Here’s a little January treat: someone’s gone and picked the best young art graduates in the country and put their work on display at Camden Art Centre. Which can only mean that New Contemporaries is back to lift some of the winter gloom. New Contemporaries has been putting out open calls for recent graduates and then giving them their first big exhibition since 1948, so they know what they’re up to.
After a few years at the ICA and South London Gallery, New Contemporaries 2024 is now headed north, and this year’s selection is as good as ever. The curation is a little less intelligible than previous years, and the sequential screening of multiple long video works is unwieldy – and a little unfair on the artists – but as a glimpse of the state of art in the UK, it’s pretty unbeatable.
There’s loads of work about identity, climate change, queerness, intimacy and safe spaces. Très 2024, but très interesting too. Here’s our pick of the best of the bunch
Nine artists we loved at Bloomberg New Contemporaries 2024
This video piece shows the artist painting on the floor via the means of markers strapped to their electric wheelchair, all set to a soundtrack of Lady Gaga’s ‘Born This Way’. It’s about inclusivity and diversity, sure, but it’s also sardonic, cynical, and very funny.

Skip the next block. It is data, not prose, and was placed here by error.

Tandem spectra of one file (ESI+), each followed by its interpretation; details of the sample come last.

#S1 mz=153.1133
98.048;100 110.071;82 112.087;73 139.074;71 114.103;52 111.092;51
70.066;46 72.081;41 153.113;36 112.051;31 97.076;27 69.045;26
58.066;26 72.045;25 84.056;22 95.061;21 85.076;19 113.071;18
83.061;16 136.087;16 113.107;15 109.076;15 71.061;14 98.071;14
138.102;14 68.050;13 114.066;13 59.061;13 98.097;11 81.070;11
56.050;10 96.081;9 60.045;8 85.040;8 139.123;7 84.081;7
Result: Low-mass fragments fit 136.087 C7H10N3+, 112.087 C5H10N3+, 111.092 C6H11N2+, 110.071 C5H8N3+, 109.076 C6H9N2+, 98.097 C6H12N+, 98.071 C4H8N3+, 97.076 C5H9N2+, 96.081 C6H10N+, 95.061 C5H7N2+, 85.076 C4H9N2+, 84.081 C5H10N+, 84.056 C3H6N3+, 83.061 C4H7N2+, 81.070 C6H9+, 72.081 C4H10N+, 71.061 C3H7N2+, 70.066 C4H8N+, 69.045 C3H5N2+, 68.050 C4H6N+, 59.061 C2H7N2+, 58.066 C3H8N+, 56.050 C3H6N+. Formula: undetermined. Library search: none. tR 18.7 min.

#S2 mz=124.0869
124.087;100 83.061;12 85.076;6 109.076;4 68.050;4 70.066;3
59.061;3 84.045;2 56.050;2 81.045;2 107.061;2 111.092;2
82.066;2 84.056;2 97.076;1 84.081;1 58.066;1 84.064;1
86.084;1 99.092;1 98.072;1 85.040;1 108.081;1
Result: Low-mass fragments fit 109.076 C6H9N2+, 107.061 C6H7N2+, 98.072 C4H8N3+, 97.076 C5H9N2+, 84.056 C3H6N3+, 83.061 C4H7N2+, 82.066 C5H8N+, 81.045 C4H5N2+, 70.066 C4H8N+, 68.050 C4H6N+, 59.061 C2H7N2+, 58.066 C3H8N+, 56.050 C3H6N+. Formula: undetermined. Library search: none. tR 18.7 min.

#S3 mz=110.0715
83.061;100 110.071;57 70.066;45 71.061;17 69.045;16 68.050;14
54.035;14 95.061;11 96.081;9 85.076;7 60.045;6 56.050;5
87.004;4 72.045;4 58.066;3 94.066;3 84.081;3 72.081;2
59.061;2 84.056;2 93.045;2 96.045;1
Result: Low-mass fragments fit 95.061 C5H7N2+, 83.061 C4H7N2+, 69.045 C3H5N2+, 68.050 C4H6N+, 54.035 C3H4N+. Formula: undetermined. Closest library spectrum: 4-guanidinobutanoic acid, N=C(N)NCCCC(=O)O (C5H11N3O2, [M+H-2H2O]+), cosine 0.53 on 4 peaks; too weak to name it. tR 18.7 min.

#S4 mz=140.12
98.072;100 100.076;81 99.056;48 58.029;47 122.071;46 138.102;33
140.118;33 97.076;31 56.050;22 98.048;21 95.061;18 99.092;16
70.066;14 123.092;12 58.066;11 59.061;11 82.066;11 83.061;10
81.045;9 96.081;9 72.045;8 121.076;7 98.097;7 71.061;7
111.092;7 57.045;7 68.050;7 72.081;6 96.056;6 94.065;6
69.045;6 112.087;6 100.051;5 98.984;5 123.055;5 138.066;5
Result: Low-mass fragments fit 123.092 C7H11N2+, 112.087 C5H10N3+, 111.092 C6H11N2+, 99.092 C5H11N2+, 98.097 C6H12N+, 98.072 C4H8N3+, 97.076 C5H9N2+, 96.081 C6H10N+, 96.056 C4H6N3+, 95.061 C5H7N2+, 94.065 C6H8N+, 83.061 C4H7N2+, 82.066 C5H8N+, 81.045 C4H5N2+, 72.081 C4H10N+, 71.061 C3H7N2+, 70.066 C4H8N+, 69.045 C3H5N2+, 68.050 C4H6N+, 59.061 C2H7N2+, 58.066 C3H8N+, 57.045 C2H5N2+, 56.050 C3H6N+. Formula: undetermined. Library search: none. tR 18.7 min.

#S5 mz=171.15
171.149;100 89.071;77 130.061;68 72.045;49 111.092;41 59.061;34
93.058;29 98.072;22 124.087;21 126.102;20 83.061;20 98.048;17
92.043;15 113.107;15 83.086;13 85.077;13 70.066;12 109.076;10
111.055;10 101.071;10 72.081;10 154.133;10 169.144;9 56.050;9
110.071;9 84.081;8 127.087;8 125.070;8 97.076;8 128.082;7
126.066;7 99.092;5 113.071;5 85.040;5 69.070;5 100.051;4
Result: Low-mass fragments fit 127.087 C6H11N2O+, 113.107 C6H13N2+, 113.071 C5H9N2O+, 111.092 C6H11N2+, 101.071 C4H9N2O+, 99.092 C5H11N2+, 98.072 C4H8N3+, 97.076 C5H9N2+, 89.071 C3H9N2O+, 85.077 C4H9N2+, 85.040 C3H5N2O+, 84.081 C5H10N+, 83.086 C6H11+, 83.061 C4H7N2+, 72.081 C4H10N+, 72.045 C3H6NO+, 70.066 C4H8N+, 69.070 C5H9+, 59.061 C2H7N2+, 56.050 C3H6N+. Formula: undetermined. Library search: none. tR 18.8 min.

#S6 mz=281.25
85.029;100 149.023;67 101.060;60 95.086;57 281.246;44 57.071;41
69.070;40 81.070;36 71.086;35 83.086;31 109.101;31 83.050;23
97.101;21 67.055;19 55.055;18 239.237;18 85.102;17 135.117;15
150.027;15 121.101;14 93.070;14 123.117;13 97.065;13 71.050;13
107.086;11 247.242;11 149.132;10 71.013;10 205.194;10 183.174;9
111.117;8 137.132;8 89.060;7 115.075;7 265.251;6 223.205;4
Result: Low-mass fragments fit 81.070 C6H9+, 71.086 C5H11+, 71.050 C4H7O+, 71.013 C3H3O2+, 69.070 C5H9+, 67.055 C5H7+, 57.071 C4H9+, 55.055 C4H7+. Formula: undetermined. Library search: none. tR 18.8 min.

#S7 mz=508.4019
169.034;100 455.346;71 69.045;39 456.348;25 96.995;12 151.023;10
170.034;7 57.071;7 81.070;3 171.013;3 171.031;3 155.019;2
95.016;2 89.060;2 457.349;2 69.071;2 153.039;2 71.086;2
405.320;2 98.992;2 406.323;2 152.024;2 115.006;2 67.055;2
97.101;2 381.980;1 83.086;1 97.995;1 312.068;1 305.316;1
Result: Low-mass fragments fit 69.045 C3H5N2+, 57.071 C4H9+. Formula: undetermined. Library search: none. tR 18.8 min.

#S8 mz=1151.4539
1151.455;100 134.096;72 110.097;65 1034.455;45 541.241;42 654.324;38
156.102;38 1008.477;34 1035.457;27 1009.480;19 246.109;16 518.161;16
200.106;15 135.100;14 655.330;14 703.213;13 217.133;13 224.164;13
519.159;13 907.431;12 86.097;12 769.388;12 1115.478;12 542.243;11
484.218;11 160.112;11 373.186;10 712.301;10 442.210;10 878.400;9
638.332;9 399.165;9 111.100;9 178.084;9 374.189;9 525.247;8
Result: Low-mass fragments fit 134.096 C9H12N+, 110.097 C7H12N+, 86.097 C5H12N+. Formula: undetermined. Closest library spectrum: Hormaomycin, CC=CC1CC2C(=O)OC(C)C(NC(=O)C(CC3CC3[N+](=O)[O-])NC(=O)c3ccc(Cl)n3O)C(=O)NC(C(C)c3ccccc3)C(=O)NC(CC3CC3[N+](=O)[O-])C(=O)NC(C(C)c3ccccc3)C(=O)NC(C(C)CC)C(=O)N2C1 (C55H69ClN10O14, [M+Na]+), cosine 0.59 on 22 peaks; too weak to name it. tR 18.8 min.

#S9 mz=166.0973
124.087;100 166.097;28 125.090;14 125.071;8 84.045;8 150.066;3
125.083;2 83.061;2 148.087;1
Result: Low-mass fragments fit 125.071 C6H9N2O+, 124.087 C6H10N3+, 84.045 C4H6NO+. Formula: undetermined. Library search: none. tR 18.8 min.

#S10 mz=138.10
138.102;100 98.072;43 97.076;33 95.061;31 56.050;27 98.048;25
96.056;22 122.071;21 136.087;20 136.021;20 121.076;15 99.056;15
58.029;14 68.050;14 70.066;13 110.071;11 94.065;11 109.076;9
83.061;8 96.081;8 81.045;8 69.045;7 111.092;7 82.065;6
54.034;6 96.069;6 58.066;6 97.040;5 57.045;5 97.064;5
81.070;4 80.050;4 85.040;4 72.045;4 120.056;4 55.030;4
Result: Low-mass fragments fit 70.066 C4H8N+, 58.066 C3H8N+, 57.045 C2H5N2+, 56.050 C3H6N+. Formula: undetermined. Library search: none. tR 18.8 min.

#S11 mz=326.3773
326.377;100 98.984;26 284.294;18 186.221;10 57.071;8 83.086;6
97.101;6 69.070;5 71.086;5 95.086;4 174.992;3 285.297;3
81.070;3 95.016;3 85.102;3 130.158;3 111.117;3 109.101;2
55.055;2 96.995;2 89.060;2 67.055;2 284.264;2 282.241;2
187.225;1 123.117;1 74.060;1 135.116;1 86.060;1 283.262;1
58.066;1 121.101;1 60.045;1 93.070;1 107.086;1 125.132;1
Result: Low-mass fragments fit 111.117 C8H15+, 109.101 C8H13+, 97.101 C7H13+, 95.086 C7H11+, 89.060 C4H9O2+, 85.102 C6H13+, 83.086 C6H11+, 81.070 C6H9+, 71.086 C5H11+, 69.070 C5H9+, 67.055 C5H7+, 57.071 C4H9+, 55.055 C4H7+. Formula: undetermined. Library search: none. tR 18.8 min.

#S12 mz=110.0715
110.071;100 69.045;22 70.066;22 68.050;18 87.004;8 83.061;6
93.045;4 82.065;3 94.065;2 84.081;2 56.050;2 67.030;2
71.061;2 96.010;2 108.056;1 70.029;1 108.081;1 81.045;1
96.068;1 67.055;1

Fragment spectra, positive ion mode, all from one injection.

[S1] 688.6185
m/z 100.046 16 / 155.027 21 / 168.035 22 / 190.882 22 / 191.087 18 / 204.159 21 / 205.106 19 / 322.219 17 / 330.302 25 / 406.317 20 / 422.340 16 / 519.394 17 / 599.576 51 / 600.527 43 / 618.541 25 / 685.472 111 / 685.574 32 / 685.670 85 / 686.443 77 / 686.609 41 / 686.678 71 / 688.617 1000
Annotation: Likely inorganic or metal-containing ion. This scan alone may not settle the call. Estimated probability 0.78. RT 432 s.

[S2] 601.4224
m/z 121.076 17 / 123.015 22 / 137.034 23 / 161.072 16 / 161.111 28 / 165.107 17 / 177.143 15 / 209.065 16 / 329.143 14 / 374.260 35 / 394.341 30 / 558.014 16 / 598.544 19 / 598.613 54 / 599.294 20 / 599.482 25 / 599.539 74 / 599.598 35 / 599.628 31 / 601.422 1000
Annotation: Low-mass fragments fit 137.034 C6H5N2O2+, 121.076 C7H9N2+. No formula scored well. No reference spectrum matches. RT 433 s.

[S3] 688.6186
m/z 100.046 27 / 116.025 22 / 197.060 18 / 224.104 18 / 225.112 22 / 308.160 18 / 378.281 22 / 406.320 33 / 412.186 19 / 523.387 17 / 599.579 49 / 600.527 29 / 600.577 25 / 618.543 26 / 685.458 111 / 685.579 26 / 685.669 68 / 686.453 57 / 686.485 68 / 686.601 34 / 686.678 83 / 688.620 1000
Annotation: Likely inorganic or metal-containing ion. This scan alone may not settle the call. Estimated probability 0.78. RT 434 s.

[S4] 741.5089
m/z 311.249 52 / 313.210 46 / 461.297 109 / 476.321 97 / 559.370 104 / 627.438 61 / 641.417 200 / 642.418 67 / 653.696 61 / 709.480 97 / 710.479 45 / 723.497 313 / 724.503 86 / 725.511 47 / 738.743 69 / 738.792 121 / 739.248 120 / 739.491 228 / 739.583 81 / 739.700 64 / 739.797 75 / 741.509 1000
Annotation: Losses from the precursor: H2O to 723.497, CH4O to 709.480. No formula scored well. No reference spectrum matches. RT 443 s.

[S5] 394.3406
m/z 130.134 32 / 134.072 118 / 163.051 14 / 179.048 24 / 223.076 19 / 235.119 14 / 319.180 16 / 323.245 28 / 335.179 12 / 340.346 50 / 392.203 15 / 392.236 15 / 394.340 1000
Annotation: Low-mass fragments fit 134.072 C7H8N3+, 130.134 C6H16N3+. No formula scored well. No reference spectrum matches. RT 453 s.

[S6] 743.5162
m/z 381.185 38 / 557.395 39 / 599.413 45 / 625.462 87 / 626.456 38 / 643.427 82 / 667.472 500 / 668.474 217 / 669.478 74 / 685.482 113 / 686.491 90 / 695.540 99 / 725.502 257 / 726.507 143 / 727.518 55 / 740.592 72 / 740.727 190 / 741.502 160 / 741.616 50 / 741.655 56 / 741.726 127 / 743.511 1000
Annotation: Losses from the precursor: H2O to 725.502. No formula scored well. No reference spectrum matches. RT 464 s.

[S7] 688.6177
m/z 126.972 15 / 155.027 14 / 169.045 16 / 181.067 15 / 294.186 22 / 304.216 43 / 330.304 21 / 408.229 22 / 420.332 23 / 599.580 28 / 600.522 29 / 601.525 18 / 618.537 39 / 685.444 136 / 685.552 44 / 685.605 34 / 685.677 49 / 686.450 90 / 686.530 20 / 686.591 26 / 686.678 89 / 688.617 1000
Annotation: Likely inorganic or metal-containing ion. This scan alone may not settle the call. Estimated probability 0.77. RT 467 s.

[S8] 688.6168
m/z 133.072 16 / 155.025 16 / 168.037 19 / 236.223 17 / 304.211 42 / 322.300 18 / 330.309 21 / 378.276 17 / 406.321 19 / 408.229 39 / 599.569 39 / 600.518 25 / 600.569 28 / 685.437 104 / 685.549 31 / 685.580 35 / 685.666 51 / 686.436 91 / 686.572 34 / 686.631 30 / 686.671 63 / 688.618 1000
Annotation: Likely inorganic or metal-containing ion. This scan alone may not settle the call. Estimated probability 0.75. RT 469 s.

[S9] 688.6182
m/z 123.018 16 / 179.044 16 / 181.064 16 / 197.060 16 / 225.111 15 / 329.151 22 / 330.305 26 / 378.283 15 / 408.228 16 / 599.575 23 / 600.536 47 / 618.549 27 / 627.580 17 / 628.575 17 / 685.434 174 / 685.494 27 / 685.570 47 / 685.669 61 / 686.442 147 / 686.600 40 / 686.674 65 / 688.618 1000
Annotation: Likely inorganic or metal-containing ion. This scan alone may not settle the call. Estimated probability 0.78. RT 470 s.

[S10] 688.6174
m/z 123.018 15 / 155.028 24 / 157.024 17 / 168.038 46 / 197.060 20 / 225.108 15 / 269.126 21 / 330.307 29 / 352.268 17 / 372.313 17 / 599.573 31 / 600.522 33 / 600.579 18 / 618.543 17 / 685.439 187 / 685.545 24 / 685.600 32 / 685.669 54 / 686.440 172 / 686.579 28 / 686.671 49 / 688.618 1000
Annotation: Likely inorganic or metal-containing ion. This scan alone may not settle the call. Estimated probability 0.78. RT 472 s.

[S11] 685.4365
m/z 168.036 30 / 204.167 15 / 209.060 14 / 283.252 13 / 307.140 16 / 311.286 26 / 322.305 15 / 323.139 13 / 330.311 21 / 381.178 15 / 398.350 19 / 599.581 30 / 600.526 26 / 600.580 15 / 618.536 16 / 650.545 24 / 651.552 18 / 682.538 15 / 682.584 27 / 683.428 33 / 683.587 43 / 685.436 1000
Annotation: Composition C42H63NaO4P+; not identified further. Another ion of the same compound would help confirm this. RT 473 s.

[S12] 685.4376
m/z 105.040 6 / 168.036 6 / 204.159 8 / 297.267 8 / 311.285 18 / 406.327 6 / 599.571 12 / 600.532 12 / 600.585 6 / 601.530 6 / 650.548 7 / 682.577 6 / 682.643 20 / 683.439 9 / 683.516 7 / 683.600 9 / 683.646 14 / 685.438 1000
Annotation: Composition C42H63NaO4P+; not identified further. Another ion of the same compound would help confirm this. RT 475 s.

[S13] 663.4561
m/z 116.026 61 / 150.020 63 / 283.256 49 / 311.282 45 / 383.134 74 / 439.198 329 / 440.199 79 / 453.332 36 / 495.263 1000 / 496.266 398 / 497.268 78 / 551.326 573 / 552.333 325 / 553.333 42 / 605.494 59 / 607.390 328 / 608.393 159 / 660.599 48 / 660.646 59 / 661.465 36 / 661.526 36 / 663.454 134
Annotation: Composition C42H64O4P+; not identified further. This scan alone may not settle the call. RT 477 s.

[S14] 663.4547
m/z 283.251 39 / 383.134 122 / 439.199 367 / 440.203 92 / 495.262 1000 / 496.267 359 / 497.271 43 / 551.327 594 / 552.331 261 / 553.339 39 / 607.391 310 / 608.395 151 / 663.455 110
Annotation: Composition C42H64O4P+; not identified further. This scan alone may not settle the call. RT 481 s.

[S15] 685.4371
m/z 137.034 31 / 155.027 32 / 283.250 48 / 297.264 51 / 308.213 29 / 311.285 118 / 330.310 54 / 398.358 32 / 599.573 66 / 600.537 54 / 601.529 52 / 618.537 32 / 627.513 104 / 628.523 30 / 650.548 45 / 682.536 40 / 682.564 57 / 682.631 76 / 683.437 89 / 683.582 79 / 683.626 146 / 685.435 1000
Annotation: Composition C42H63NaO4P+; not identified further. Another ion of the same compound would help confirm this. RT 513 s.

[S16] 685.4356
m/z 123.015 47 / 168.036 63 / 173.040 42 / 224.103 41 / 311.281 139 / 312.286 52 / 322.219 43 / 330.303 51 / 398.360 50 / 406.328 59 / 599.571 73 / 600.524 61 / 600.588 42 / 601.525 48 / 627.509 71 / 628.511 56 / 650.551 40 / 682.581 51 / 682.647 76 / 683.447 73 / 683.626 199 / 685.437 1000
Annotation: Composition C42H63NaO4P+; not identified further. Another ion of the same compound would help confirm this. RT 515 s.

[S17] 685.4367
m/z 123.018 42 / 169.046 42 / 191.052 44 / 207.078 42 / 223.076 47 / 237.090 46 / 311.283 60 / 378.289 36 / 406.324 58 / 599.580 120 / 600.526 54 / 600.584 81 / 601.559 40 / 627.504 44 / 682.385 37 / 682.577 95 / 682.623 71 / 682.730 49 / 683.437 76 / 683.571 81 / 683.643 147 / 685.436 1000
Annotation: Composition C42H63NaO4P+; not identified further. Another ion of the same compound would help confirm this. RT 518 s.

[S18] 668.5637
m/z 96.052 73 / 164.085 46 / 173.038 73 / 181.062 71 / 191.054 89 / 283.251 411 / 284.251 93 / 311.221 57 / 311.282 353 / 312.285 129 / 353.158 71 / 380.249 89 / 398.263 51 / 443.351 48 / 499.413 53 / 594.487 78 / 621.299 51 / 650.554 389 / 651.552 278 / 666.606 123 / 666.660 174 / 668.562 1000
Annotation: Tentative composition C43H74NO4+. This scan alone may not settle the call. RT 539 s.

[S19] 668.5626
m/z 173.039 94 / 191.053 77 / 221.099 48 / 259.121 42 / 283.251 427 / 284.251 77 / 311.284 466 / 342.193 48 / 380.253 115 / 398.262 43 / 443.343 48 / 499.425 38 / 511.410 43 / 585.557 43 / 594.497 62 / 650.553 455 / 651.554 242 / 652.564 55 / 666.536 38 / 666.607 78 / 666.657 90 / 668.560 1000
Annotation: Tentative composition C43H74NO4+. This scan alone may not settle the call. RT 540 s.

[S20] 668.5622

Classic 1990s conceptual minimalism is back with this wall installation of PET containers, like Ceal Floyer suffering through a heavy bout of ecological anxiety.
Intricate, ancient-looking little chalk sculptures that are meant to provide care and protection, like fragile modern talismans. They’re lovely, weird, primal things.
Stuttering, striated abstraction, like Gerhard Richter stuck in a malfunctioning printer. This is big, beautiful, ultra-physical painting.
Menk has created a chaotic improvised hackspace, bulging with technological detritus, creaking with the weight of obsoletion and surveillance.
Elena Njoabuzia Onwochei-Garcia
The artist’s curved structure places the viewer inside the drama of their world. There’s anguish, madness, a horse lurching, chairs scattered: but there’s stillness and quiet too.
Like a textile reimagining of early Chris Ofili, Yousefzada’s works tell a neat story of migrant identity, with ceramics that look like goods wrapped for travel, left here as ritual offerings
Mandeng splits the canvas in half to create dual portraits, this one combining an African mask with a German football top, telling a story of conflicting identities and cultural dysphoria. Simple but effective.
Agusto revels in and celebrates Black culture and identity with this beautiful collision of portraiture, printed patterns and a pair of hand carefully braiding hair.
Bloomberg New Contemporaries is at Camden Art Centre, Jan 19-Apr 14. Free. More details here.
Want more? Here are the ten best exhibitions you can see in London right now.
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